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Paul Farnes, last Battle of Britain fighter ace, dies at 101

In this Sept. 17, 2017 file photo, Britain's Prince Charles, left, shakes hands with Battle of Britain veteran Wing Commander Paul Farnes, in Dover, England. One of the last remaining and most decorated Battle of Britain fighter pilots who helped protect Britain during World War II has died. The Battle of Britain Memorial Trust said Wing Commander Paul Farnes died at his home Tuesday, Jan. 28, 2020 at the age of 101. (Gareth Fuller / AP)
In this Sept. 17, 2017 file photo, Britain's Prince Charles, left, shakes hands with Battle of Britain veteran Wing Commander Paul Farnes, in Dover, England. One of the last remaining and most decorated Battle of Britain fighter pilots who helped protect Britain during World War II has died. The Battle of Britain Memorial Trust said Wing Commander Paul Farnes died at his home Tuesday, Jan. 28, 2020 at the age of 101. (Gareth Fuller / AP)
Associated Press

LONDON – Paul Farnes, one of the last remaining Battle of Britain fighter pilots who helped protect the U.K. during World War II, has died. He was 101.

Farnes, who was a wing commander during the war, died at his home Tuesday, the Battle of Britain Memorial Trust said late Wednesday.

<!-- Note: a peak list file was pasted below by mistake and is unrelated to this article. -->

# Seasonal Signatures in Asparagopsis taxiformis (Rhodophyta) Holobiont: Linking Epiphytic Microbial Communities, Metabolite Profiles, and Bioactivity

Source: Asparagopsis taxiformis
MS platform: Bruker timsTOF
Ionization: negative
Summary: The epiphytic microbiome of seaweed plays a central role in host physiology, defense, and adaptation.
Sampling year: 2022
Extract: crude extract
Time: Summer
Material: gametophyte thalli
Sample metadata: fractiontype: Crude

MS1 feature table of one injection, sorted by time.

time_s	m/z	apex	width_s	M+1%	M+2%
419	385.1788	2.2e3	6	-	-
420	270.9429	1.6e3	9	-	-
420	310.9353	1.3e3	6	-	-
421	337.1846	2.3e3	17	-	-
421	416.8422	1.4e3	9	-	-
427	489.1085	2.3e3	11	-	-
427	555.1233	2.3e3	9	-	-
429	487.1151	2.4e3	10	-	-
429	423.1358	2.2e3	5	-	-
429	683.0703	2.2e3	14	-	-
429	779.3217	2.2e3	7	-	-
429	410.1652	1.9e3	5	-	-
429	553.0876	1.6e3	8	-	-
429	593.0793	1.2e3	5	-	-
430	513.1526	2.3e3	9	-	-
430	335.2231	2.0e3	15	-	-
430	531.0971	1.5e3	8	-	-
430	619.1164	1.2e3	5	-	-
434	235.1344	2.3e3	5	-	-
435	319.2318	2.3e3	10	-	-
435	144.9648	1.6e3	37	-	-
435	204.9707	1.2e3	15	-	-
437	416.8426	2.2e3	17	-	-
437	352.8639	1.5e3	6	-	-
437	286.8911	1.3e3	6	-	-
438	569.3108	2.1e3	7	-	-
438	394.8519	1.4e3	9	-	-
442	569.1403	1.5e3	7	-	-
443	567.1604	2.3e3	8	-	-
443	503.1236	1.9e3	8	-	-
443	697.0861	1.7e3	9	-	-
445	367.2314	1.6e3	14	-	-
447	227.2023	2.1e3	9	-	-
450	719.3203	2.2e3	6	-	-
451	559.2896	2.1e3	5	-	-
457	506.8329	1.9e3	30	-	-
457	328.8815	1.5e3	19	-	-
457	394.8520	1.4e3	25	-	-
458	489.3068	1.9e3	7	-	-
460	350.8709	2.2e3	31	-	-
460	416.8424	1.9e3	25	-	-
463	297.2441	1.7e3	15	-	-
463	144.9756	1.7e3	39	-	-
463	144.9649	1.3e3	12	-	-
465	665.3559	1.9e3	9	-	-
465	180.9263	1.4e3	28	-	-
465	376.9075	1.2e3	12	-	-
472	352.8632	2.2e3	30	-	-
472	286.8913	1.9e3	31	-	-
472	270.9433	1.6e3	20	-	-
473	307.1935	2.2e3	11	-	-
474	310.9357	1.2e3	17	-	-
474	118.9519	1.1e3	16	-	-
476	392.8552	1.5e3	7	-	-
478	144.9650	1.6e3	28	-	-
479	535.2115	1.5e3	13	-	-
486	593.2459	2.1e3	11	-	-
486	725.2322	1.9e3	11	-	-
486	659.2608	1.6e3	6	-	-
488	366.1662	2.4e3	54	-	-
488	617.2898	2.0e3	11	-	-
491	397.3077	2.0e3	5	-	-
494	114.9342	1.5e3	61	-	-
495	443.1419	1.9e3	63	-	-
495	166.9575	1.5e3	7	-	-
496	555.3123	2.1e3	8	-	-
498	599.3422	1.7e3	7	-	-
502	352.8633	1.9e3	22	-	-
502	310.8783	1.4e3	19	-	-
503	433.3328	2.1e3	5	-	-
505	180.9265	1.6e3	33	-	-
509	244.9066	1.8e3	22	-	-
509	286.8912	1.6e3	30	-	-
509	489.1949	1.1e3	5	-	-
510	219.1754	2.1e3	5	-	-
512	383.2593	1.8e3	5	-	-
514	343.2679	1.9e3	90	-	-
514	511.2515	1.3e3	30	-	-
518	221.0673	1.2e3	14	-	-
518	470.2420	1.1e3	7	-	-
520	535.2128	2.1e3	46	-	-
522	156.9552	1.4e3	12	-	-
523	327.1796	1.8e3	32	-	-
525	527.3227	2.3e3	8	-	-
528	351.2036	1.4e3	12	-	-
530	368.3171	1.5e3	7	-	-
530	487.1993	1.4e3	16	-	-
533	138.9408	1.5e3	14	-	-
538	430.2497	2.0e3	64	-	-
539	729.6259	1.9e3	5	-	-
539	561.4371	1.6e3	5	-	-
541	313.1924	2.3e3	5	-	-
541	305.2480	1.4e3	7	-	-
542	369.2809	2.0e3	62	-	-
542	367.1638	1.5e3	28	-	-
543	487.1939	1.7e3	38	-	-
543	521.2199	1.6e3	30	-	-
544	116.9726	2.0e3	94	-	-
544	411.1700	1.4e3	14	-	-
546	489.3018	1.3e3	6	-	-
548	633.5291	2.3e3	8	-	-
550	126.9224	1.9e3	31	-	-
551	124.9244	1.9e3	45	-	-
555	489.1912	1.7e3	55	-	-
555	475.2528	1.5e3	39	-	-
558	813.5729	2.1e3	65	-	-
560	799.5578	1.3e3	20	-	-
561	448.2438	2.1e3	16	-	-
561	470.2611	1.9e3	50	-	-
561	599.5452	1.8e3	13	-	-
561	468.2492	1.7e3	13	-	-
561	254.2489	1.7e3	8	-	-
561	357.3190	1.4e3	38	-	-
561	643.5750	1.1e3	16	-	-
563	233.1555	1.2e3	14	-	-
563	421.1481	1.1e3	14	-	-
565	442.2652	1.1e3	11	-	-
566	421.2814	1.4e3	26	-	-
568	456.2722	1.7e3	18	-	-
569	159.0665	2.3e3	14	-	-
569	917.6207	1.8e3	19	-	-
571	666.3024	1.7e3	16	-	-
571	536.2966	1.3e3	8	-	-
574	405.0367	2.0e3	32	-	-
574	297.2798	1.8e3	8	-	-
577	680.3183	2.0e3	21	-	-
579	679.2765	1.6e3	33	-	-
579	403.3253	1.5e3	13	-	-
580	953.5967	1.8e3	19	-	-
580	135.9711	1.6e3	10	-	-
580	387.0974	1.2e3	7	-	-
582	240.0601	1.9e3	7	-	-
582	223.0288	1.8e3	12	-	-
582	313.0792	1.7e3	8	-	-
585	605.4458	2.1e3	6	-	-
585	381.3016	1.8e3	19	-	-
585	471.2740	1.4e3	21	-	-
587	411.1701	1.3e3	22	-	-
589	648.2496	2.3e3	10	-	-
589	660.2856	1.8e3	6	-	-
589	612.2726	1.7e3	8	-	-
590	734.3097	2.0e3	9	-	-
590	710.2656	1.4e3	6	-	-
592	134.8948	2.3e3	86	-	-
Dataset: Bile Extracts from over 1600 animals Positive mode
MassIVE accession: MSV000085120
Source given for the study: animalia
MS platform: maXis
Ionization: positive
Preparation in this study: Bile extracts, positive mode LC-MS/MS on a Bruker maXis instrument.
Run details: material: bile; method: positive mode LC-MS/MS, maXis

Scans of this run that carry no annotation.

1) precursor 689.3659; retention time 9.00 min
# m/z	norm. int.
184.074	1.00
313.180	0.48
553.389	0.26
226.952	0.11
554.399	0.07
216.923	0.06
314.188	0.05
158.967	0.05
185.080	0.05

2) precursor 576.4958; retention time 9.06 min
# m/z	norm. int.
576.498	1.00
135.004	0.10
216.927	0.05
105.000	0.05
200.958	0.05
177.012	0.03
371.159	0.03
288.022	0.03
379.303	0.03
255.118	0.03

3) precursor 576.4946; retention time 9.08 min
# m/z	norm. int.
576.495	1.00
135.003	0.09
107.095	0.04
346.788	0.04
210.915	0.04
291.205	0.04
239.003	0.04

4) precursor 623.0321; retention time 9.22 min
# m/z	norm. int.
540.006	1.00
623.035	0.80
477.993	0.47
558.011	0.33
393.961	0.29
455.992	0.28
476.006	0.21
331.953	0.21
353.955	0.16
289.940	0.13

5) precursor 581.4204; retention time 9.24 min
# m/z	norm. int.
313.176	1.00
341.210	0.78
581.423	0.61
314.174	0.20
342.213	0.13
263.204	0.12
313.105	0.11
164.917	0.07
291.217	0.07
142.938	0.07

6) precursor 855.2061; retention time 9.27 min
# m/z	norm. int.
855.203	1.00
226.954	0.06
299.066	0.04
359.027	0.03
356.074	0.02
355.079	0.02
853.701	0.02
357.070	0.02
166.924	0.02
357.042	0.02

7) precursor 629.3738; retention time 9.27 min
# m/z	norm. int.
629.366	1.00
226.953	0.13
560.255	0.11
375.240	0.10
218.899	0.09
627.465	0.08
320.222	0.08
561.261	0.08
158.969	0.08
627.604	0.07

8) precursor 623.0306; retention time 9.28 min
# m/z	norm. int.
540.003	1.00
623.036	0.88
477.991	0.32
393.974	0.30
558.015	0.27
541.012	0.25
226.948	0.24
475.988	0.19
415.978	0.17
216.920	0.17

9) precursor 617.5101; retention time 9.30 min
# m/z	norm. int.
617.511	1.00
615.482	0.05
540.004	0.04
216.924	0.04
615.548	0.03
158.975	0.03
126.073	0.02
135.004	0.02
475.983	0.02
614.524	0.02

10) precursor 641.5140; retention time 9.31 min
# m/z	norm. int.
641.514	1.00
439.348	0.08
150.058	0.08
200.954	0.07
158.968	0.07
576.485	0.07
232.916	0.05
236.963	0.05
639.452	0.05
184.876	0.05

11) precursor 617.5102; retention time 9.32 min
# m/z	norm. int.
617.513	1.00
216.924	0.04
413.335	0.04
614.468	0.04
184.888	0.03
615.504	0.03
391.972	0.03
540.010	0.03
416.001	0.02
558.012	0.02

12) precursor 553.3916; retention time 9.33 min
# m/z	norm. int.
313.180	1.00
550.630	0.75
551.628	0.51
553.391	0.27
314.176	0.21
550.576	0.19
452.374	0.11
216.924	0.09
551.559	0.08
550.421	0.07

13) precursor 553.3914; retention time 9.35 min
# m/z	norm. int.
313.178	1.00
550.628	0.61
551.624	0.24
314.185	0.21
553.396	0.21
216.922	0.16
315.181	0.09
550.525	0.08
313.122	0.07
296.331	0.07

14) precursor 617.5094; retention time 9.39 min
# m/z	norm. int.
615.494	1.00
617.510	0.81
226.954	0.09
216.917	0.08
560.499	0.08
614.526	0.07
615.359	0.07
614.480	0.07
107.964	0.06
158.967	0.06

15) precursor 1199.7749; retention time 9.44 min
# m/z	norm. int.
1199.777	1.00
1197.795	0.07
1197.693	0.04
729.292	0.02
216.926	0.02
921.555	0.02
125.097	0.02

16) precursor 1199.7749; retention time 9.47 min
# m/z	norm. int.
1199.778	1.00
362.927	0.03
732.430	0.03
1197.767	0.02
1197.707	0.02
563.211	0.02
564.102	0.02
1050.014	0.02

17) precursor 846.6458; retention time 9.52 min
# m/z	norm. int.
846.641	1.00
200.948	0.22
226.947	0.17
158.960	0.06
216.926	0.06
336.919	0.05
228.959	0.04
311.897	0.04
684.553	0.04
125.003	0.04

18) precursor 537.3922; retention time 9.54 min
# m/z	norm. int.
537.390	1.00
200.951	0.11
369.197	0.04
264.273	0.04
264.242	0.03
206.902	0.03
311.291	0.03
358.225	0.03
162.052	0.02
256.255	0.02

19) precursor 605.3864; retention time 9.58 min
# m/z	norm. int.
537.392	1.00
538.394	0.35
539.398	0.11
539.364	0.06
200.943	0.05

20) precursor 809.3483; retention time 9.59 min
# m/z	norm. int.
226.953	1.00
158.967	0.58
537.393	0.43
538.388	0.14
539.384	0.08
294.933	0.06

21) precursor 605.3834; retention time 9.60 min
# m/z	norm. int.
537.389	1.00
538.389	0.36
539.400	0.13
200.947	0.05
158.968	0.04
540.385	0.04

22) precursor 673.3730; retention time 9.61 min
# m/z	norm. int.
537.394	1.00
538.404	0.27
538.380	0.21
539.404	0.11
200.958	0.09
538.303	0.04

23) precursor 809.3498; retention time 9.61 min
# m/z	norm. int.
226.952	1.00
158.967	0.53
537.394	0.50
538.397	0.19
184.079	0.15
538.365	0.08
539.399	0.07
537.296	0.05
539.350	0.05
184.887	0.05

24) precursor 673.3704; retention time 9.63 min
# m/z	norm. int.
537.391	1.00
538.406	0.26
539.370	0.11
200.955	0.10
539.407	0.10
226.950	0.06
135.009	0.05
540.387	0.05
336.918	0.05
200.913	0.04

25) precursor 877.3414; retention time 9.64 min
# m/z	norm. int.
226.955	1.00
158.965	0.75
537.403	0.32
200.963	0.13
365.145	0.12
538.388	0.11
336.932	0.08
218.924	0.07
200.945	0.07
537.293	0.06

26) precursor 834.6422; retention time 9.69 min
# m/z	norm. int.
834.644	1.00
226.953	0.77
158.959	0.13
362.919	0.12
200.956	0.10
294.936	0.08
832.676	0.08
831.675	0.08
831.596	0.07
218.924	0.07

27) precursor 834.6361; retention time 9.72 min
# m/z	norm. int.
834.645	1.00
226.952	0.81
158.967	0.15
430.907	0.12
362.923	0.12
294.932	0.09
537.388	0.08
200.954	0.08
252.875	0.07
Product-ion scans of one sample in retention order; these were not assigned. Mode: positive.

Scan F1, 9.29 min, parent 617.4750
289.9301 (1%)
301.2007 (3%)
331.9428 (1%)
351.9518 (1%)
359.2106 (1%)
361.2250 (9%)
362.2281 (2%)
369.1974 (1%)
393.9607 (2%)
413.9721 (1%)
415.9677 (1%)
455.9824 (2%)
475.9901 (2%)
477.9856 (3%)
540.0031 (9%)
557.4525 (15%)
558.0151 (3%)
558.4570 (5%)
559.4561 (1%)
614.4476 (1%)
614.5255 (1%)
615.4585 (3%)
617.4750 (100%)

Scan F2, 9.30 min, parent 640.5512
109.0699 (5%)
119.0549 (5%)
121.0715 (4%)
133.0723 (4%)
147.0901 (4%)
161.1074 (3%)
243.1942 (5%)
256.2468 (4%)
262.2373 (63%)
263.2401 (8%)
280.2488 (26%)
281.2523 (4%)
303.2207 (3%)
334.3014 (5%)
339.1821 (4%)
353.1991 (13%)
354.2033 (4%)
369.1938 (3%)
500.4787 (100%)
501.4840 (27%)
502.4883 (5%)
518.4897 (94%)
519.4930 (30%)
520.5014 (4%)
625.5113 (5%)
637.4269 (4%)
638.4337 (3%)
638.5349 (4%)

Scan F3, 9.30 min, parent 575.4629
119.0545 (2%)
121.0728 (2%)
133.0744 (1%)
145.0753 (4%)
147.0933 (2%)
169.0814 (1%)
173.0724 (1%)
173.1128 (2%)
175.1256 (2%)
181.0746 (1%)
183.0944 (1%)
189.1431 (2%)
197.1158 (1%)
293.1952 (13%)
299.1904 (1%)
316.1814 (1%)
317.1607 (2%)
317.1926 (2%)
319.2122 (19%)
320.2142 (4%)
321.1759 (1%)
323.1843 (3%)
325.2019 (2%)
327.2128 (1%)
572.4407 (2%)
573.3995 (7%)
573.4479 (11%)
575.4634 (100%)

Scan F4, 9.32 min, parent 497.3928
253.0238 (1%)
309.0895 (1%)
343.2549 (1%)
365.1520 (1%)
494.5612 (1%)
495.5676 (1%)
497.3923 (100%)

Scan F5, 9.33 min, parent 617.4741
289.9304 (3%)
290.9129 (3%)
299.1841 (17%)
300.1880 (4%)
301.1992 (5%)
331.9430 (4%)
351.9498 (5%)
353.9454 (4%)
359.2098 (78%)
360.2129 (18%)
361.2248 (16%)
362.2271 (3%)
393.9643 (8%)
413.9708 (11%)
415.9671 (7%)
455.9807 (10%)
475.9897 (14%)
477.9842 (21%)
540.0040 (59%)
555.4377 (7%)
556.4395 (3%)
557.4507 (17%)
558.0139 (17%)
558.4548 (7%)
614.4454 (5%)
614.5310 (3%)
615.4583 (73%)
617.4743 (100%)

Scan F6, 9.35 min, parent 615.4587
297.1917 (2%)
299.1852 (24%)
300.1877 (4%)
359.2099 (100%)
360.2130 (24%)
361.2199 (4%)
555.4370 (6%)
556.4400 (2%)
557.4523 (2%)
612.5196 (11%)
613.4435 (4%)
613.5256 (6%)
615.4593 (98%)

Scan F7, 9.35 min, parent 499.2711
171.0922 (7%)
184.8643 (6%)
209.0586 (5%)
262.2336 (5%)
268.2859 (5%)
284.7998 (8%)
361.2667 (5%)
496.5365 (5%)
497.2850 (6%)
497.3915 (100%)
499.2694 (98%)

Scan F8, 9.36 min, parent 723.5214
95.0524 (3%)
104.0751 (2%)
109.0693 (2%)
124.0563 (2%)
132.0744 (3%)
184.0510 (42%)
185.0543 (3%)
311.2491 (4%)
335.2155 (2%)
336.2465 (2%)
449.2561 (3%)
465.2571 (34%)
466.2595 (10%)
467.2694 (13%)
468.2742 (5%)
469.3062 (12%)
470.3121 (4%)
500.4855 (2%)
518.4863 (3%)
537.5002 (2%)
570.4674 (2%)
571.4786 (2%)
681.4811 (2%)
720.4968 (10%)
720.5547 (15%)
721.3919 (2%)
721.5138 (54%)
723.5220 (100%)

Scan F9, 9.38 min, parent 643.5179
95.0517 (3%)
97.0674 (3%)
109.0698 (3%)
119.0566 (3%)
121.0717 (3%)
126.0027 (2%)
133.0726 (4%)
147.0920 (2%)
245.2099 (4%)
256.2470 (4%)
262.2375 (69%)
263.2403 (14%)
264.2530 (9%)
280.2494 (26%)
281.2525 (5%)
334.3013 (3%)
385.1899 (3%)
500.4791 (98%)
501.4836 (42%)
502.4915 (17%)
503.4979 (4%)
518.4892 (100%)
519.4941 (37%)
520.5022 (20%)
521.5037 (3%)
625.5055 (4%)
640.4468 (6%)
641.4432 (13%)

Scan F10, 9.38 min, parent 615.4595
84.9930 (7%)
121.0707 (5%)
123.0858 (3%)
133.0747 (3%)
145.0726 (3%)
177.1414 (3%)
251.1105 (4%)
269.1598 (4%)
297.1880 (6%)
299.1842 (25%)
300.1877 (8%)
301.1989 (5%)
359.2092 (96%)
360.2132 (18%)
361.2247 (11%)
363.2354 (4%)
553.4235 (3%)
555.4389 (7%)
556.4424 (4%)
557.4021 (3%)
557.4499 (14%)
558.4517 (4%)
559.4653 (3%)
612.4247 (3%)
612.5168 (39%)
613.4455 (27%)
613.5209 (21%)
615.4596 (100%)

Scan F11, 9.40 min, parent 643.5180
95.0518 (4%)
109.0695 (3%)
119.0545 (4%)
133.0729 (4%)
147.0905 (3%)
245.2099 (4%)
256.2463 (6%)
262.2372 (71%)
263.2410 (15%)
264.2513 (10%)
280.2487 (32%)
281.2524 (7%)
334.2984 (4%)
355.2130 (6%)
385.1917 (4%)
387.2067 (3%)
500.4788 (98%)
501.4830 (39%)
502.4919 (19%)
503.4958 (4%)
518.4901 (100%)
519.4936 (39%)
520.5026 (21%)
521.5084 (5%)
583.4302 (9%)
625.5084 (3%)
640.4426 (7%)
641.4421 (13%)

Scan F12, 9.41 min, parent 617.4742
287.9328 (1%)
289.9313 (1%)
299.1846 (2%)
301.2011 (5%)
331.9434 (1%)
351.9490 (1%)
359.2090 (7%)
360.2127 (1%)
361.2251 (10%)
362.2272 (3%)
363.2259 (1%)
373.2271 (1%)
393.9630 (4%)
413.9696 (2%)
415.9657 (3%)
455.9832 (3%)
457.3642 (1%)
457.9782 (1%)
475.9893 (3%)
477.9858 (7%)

He had been the last surviving pilot who had been officially designated an “ace” because of the number of enemy aircraft he downed.

He was one of roughly 3,000 airmen who fought the German Luftwaffe in the skies above southern England in 1940 when Britain was vulnerable to invasion by Nazi forces.

The group was honored by wartime Prime Minister Winston Churchill who said “never in the field of human conflict was so much owed by so many to so few.”

Farnes was also the last remaining member of the group who was healthy enough to attend a memorial day event last year.

Farnes was “very proud“ of his Distinguished Flying Medal, the Battle of Britain Memorial Trust said. He was responsible for the destruction of six enemy planes, the damage of six others, and the probable destruction of another.

In 2015, Farnes and others received spontaneous applause at a service in their honor at Westminster Abbey.

“It was very emotional today because, when we walked out of the abbey, the audience applauded and it’s never happened before at the annual service and I was very moved by it,” he said at the time.

“It is amazing that the Battle of Britain has caught on with the public and I am very proud to have been a part of it.”

He retired from the Royal Air Force in 1958.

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